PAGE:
WASHINGTON (AP) “They’re not going to be there,” said Darrin Johnson, a Chicago resident who is visiting his father in Germany this week.
“I’m not going anywhere.”
Johnson, a 33-year-old father of two, has been on a two-month stay in the country on business, his first stop in a month, to visit family.
He says he’s been a member of the church since 2009.
He’s not worried about getting caught up in the fallout of the nationwide travel ban, or about getting involved in protests or demonstrations that are being planned against the ban.
He has only visited Germany once before, in November 2014, when the ban was in place.
He says he has never felt afraid at a country’s airports.
He is not worried, though, about getting detained at airports.
“They don’t care,” he said.
“We’re the last ones to have the right to travel.”
He says the ban has only served to anger him and others in the religious community.
“It’s a huge, huge problem,” Johnson said.
“There are people who are very angry and angry, and they’re not afraid of getting arrested, but I’m not scared of getting deported,” he added.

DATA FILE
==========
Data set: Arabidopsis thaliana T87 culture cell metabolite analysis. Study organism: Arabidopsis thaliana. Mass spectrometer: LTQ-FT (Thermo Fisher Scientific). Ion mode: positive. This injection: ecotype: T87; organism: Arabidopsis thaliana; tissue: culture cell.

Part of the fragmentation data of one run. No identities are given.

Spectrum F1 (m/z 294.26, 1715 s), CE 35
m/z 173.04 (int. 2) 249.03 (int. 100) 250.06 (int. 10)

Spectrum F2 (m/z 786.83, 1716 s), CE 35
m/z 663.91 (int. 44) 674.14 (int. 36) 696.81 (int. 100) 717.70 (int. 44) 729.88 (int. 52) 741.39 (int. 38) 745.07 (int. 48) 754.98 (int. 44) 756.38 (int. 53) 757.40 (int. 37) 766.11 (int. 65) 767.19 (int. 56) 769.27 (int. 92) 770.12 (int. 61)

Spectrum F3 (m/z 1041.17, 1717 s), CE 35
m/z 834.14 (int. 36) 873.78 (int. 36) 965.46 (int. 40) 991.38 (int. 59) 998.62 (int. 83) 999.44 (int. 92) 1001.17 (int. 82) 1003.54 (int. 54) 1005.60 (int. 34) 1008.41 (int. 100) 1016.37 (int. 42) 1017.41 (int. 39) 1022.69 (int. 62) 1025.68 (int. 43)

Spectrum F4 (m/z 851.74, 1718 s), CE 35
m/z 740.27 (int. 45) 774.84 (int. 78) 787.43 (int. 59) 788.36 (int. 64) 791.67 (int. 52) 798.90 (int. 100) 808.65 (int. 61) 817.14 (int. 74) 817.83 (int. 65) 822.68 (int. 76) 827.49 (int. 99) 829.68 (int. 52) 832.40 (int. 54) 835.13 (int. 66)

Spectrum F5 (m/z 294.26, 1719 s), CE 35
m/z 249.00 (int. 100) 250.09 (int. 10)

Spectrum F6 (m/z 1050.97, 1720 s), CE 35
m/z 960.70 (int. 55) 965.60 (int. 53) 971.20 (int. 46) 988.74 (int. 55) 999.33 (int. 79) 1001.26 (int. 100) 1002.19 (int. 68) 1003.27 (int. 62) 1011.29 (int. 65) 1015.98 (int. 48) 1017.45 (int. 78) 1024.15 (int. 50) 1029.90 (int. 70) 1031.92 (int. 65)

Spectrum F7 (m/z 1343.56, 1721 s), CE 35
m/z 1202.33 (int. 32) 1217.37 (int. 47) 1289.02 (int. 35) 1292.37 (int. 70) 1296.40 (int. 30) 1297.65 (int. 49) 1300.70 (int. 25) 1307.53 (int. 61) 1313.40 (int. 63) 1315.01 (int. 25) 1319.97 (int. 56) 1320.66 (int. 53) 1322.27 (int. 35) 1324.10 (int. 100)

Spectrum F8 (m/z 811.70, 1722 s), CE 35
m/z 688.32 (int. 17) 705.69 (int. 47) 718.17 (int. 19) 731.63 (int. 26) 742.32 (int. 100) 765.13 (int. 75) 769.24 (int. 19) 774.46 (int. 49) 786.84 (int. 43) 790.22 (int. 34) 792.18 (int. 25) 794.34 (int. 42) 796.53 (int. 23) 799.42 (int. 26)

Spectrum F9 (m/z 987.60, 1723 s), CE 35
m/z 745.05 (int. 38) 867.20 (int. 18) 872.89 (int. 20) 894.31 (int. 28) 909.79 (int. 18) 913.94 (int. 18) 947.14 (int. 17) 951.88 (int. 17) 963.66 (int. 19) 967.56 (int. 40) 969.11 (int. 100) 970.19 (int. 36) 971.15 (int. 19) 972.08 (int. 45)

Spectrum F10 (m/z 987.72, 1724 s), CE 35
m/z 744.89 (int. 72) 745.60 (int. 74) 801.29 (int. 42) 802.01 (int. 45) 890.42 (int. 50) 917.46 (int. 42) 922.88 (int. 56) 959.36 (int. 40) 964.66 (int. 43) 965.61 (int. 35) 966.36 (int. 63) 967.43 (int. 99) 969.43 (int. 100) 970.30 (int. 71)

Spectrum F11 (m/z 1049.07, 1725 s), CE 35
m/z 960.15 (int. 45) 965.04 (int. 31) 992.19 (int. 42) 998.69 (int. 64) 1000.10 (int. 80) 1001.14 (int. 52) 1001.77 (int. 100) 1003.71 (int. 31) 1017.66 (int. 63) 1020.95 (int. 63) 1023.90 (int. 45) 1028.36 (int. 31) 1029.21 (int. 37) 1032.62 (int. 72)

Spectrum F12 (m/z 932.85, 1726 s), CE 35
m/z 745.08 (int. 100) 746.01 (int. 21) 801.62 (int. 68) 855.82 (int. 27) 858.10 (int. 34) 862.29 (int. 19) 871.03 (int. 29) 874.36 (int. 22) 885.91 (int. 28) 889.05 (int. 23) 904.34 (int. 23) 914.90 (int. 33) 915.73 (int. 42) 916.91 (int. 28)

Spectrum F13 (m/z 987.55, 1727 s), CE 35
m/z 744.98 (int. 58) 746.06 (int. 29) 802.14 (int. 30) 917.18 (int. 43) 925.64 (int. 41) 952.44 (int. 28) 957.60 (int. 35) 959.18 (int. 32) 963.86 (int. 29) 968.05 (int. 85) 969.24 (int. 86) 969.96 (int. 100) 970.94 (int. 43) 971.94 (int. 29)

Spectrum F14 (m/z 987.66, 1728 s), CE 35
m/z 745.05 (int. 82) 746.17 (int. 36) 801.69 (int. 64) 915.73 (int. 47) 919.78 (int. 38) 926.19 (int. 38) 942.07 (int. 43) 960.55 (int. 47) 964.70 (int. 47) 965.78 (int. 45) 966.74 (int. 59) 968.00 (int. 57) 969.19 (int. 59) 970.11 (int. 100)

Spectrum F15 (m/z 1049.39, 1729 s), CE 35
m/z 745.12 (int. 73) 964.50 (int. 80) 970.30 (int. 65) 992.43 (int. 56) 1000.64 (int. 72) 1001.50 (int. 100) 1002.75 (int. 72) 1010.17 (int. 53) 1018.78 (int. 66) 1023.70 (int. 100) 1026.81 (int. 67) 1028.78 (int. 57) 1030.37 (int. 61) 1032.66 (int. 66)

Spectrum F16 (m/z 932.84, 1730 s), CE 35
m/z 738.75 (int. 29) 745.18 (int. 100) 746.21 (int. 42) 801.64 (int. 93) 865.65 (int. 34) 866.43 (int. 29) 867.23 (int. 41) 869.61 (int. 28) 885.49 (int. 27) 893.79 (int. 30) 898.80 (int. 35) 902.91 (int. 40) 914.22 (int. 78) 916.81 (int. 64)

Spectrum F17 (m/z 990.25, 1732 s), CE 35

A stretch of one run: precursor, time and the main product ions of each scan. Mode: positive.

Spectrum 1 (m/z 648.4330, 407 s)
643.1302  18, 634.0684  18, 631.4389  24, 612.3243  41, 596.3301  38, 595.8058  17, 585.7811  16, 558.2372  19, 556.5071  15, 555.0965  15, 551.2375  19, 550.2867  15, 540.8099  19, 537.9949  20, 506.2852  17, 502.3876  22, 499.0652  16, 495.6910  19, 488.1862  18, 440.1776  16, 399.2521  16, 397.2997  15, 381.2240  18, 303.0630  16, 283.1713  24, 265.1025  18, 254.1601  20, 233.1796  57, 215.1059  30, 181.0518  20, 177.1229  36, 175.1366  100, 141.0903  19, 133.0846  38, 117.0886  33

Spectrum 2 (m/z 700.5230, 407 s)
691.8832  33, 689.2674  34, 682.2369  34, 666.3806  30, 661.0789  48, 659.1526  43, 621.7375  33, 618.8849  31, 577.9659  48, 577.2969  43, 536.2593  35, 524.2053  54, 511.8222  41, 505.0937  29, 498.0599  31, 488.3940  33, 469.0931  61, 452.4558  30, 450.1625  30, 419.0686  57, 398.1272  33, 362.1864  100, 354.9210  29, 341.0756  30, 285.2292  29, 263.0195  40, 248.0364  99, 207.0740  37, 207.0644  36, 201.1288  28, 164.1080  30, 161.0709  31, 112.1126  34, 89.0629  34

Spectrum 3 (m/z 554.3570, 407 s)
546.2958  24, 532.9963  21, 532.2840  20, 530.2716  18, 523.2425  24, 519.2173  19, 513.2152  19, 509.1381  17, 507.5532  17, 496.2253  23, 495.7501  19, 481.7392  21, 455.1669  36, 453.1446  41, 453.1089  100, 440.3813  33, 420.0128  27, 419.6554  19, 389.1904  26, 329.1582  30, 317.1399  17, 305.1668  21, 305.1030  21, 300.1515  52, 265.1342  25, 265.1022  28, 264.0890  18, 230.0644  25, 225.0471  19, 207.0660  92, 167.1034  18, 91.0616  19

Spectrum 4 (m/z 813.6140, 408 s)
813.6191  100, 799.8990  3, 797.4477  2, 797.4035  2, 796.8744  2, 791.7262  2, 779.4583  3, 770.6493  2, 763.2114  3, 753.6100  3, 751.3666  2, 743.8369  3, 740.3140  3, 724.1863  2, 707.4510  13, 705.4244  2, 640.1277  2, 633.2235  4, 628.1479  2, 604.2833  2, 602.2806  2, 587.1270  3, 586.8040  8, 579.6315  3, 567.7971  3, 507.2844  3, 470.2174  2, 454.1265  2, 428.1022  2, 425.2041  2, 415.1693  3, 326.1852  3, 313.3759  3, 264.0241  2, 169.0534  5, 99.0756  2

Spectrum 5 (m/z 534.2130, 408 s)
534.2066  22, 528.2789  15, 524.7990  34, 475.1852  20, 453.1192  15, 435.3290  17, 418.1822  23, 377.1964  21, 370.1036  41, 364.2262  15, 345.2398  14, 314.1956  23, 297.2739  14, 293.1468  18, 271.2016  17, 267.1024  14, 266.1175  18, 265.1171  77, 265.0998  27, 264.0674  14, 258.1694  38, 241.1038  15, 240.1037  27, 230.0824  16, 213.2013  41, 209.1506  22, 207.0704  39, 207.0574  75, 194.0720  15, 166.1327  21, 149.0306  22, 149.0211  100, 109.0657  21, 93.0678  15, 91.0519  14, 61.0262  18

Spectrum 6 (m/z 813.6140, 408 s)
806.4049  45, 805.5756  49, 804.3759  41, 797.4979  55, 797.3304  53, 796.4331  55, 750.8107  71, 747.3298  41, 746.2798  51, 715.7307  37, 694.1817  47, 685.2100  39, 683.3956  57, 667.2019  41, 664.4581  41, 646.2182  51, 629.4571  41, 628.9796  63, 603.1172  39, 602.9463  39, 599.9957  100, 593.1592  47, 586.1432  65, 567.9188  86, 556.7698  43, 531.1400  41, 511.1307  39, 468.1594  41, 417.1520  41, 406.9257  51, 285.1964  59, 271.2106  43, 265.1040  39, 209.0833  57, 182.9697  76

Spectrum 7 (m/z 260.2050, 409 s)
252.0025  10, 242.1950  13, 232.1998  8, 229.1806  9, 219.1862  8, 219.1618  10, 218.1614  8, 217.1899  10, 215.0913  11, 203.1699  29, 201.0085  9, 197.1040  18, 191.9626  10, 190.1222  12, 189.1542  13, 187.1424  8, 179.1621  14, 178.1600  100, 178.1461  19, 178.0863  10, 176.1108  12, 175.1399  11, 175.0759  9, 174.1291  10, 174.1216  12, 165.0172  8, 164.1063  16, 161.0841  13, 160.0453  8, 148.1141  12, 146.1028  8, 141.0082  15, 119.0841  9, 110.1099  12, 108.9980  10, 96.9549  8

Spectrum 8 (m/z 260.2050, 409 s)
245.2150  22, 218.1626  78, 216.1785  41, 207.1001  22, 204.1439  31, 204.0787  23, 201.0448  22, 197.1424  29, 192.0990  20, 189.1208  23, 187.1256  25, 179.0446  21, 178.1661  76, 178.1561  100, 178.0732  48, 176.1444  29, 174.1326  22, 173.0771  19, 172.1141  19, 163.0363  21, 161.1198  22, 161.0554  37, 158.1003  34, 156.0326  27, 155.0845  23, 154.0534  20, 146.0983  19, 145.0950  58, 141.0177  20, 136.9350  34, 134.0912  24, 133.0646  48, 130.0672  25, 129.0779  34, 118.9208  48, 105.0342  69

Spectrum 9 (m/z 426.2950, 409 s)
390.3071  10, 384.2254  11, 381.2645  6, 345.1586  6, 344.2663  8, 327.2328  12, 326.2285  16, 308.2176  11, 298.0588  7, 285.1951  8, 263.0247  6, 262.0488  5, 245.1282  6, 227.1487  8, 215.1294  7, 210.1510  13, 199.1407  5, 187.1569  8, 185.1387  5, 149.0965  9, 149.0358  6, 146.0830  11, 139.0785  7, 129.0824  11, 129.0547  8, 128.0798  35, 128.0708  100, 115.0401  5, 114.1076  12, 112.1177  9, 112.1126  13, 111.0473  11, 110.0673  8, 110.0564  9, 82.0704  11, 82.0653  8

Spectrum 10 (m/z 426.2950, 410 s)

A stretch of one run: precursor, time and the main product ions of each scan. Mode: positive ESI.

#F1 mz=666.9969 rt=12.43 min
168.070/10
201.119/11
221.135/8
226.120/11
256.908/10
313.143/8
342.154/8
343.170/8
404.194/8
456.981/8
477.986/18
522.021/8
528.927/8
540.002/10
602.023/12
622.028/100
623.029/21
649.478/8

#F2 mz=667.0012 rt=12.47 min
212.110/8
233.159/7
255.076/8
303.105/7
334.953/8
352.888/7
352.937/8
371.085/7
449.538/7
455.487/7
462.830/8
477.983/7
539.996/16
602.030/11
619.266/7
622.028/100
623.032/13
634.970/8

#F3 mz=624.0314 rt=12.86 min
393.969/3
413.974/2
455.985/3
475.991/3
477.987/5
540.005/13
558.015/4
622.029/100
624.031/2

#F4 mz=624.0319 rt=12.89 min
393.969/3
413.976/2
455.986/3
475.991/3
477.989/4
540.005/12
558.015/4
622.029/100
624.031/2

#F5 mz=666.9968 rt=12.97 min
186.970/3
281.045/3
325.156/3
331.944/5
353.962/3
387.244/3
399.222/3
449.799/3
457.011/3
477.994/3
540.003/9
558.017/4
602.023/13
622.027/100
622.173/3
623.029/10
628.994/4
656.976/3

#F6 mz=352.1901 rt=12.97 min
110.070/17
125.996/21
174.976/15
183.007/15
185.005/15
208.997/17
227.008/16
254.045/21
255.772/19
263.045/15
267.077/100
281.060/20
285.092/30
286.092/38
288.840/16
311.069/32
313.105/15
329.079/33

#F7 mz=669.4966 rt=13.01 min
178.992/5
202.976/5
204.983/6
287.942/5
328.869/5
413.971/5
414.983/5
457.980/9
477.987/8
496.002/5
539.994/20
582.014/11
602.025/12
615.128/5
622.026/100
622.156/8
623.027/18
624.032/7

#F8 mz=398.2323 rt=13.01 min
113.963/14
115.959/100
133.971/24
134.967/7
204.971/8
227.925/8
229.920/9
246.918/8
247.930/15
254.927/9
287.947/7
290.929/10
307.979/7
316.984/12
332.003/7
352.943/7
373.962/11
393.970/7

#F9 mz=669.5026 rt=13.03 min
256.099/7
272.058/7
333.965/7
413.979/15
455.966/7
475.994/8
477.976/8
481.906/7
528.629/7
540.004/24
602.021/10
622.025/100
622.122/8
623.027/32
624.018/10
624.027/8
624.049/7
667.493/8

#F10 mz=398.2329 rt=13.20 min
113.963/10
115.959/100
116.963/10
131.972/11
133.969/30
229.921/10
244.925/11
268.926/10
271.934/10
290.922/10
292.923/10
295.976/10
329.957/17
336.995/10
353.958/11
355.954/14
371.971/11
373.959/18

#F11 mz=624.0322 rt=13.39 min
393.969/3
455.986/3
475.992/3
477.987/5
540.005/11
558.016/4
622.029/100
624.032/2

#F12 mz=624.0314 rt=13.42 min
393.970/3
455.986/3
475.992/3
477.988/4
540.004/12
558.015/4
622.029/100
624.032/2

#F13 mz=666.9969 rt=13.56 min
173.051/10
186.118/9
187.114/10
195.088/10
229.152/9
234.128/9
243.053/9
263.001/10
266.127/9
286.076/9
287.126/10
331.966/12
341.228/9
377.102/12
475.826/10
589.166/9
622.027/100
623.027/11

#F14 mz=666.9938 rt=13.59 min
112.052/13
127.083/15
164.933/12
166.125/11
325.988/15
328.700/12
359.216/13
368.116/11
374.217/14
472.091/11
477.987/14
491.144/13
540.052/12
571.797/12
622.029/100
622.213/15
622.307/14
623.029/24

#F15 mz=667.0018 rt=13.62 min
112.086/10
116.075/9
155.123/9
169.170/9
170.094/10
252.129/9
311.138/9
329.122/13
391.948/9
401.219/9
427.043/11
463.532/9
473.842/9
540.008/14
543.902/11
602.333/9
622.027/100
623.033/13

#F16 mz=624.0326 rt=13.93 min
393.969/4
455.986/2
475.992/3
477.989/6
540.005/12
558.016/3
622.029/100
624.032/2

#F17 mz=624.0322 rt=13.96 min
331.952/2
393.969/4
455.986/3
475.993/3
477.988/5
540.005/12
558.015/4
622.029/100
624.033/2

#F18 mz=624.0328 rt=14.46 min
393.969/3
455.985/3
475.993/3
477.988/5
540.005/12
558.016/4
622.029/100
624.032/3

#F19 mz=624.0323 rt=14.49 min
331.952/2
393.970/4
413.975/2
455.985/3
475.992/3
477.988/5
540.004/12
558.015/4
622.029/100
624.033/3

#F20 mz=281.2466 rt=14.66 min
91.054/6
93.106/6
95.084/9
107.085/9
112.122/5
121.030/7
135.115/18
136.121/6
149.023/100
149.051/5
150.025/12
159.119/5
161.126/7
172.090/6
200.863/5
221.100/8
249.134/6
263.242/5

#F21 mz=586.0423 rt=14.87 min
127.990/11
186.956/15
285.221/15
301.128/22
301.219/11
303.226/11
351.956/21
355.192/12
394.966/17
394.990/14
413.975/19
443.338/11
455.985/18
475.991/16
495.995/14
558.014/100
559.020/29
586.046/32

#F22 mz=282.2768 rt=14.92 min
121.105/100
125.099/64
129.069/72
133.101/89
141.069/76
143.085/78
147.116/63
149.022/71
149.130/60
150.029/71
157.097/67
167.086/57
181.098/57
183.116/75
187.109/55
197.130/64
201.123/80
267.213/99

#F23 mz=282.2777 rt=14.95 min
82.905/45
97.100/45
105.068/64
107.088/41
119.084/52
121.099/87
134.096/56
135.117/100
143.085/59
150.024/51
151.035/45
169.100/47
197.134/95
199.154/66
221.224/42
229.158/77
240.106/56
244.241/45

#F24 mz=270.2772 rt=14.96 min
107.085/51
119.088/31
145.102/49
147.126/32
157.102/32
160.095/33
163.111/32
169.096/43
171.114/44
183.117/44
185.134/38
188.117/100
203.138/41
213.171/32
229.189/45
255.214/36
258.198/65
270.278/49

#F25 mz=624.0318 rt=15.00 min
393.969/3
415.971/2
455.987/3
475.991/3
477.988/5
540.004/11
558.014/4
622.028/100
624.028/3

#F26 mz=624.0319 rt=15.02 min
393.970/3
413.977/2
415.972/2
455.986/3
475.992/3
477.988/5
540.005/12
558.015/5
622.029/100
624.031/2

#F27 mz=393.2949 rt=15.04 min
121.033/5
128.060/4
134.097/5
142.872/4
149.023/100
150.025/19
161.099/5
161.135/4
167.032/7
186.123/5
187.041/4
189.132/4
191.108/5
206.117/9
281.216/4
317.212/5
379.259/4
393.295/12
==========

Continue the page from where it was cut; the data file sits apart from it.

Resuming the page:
Johnson says the restrictions were introduced by the Obama administration, which was trying to boost the country’s economy and promote tourism.
“It was an economic stimulus,” he says.
“So now people are going to think that’s the solution, to put in the brakes on all these things.”
He also says he thinks the ban is an example of government trying to take away religious freedom.
“I think it’s a big problem,” he continued.
“This is about making sure that people can go to the mosque.
It’s about making the schools in Chicago accessible.
It is about trying to keep our jobs.”
Johnson says he and others have been disappointed by Trump’s decision, but he doesn’t think he’ll stop traveling.
He said he plans to stay until the ban in effect ends.
“If there is no ban, then I’ll be going,” he told WBEZ-TV in Chicago.
“If there’s no ban in place, I’ll go to Europe.”
Johnson has not been to Germany since last November, but says he will be visiting soon.
He told the station he is going to see his family, as well as the people in Germany, to see how they’re feeling.
“The people are not going away,” he insisted.
“That’s the problem.”